UBS AG is asking the Swiss government to cover about US$6 billion in costs if it were to buy Credit Suisse, a person with knowledge of the talks said, as the two sides raced to hammer together a deal to restore confidence in the ailing Swiss bank.
The 167-year-old Credit Suisse is the biggest name ensnared in the turmoil unleashed by the collapse of US lenders Silicon Valley Bank and Signature Bank over the past week, spurring a rout in banking stocks and prompting authorities to rush out extraordinary measures to keep banks afloat.
The US$6 billion in government guarantees UBS is seeking would cover the cost of winding down parts of Credit Suisse and potential litigation charges, two people told Reuters.
One of the sources cautioned that the talks to resolve the crisis of confidence in Credit Suisse are encountering significant obstacles, and 10,000 jobs may have to be cut if the two banks combine.
Swiss regulators are racing to present a solution for Credit Suisse before markets reopen on Monday, but the complexities of combining two behemoths raises the prospect that talks will last well into Sunday, said the person, who asked to remain anonymous because of the sensitivity of the situation.
Credit Suisse, UBS and the Swiss government declined to comment.
The frenzied weekend negotiations come after a brutal week for banking stocks and efforts in Europe and the US to shore up the sector. US President Joe Biden’s administration moved to backstop consumer deposits while the Swiss central bank lent billions to Credit Suisse to stabilise its shaky balance sheet.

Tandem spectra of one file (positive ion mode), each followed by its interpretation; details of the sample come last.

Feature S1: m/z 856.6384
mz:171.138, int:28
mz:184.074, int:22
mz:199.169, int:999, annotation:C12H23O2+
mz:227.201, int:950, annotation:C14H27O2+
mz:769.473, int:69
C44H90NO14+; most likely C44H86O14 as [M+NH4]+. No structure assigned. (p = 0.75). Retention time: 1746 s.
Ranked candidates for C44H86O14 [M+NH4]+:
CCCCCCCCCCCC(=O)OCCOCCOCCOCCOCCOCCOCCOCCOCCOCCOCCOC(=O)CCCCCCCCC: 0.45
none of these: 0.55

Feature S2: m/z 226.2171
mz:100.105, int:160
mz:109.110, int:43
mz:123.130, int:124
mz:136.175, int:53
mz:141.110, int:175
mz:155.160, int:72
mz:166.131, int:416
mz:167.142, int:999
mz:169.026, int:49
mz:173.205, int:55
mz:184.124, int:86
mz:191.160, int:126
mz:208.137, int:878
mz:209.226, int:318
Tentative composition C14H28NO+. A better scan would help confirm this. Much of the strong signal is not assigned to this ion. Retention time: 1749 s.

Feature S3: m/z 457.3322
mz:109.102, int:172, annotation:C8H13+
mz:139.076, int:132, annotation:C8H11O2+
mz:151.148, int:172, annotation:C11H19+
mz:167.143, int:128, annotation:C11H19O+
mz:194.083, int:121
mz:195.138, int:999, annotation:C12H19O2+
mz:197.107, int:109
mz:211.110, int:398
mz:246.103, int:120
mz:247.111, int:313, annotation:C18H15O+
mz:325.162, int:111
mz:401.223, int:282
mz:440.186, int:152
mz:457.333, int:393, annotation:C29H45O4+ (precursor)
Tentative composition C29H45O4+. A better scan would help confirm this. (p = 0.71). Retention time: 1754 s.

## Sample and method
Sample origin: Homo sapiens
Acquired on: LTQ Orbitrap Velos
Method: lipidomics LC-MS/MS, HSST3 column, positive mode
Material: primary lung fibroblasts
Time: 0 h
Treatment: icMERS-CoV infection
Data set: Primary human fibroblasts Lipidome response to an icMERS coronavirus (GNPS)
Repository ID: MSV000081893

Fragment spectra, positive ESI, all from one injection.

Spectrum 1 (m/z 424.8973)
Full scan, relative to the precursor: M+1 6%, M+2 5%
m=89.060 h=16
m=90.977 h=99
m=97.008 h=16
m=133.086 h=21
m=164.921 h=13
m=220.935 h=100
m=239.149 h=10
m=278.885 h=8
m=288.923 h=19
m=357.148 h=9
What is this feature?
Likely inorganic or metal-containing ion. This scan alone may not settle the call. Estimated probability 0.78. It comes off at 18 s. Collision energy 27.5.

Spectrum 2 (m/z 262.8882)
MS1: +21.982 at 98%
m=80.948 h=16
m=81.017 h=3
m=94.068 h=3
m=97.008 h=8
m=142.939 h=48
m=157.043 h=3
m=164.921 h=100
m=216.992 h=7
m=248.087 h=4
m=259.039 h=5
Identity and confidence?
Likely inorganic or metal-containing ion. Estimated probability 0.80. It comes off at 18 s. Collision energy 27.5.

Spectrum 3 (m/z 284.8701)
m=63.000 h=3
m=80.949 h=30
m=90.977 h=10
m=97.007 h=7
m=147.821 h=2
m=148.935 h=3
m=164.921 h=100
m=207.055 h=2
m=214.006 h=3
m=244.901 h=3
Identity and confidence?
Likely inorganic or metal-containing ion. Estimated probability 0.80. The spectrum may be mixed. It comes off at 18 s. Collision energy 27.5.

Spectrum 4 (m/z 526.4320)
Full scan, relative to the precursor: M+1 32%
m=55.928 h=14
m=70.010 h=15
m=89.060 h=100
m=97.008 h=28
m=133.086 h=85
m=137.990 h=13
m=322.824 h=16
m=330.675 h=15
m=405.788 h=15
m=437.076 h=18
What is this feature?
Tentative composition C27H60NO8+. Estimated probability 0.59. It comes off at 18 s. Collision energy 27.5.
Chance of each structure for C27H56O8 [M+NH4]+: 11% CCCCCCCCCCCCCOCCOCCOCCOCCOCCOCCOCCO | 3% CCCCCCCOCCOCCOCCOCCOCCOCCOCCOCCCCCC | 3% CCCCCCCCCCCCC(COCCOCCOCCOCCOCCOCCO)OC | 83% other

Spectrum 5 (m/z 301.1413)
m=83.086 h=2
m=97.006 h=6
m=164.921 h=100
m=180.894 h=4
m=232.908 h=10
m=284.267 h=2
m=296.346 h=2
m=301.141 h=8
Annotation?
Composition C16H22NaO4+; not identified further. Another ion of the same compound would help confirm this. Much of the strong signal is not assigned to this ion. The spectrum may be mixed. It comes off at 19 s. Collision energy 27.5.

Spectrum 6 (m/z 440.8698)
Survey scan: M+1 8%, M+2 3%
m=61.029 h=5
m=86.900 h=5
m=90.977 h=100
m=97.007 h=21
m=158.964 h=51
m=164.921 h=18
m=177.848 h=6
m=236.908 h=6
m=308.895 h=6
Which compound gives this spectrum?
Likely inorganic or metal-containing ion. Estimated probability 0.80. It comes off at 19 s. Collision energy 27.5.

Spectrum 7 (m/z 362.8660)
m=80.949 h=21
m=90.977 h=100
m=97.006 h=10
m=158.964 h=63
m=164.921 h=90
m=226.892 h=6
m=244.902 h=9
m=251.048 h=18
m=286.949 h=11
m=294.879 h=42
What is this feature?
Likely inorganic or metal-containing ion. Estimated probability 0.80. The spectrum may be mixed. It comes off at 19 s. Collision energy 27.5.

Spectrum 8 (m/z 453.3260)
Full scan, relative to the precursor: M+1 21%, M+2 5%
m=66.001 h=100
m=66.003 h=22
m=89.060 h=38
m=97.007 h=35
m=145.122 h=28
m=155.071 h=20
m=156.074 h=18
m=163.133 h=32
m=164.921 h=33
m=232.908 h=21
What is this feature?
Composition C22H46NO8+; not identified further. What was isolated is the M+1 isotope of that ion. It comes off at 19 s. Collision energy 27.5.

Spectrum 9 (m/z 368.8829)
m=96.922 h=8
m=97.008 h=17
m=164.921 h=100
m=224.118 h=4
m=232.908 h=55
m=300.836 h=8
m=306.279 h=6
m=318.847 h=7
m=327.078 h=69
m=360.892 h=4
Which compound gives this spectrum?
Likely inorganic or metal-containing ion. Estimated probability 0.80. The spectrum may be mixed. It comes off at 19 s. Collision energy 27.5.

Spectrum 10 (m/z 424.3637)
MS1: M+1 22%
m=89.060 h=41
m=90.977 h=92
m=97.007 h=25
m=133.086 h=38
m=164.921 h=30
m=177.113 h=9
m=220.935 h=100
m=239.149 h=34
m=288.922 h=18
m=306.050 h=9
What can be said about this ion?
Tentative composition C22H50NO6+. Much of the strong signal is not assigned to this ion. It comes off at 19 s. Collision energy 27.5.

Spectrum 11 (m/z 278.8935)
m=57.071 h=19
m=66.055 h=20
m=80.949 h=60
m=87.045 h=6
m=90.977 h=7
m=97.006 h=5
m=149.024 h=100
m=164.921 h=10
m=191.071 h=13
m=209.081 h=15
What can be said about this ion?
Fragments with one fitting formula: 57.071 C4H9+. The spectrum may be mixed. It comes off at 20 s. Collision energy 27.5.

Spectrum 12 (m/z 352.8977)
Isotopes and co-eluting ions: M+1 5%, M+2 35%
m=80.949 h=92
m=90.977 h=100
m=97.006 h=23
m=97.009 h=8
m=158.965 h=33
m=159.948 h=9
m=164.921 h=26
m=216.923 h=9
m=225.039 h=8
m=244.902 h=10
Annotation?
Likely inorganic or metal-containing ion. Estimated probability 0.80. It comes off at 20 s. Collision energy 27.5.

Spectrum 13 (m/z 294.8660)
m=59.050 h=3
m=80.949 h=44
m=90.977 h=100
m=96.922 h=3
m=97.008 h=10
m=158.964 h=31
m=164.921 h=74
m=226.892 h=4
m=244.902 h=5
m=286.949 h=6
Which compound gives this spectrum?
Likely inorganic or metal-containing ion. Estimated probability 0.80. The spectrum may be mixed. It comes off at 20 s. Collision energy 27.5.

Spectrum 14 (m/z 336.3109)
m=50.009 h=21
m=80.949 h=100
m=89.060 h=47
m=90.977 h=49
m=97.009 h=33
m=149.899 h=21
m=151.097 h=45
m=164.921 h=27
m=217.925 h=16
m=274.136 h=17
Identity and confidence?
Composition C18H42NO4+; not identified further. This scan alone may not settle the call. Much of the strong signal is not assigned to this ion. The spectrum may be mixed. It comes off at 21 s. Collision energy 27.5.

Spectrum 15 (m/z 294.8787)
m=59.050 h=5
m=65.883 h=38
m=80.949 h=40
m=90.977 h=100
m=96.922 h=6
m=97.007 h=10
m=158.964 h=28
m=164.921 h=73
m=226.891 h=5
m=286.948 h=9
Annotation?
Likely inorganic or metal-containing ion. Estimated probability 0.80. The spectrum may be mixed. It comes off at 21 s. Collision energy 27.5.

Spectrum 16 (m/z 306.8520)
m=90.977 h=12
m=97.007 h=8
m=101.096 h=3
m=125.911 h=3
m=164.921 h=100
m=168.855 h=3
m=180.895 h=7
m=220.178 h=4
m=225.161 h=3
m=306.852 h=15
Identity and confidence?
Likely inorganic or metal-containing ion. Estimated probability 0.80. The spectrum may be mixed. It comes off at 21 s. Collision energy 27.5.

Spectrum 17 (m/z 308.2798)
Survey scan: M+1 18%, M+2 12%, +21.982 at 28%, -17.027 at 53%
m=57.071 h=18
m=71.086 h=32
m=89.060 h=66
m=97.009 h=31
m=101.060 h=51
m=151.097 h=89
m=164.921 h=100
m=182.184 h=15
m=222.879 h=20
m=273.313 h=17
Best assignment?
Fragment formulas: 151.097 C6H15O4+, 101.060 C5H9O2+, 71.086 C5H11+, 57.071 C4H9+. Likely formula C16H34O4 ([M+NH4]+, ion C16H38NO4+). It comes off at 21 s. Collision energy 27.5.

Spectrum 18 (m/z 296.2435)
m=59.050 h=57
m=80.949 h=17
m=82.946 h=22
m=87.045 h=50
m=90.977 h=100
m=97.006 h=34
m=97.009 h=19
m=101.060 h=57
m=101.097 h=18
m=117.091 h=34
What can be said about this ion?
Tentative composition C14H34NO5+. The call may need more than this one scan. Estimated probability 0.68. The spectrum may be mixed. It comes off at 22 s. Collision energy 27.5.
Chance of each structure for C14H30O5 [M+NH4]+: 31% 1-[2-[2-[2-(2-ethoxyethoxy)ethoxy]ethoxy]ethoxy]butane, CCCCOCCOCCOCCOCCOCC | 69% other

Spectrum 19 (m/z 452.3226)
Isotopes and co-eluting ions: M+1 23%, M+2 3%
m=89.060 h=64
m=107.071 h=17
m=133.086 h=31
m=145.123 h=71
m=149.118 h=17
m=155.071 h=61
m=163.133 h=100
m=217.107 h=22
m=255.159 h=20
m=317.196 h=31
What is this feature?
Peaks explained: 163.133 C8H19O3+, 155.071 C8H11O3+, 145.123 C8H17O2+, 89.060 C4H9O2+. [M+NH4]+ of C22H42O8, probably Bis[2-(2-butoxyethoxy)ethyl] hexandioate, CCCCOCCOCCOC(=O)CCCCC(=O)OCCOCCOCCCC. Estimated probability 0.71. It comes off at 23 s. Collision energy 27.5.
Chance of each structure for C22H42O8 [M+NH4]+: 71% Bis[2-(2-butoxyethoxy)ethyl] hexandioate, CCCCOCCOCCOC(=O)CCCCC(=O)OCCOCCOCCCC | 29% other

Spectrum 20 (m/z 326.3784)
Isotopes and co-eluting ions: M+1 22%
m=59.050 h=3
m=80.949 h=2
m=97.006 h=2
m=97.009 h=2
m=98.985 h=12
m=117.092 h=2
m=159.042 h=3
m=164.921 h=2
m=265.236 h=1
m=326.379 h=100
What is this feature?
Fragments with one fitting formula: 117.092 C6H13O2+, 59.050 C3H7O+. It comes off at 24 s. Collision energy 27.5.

UBS was under pressure from the Swiss authorities to carry out a takeover of its local rival to get the crisis under control, two people with knowledge of the matter said. The plan could see Credit Suisse’s Swiss business spun off.
Switzerland is preparing to use emergency measures to fast-track the deal, the Financial Times reported, citing two people familiar with the situation.
US authorities are involved, working with their Swiss counterparts to help broker a deal, Bloomberg News reported, also citing those familiar with the matter.
British finance minister Jeremy Hunt and Bank of England Governor Andrew Bailey are also in regular contact this weekend over the fate of Credit Suisse, a source familiar with the matter said. Spokespeople for the British Treasury and the Bank of England’s Prudential Regulation Authority, which oversees lenders, declined to comment.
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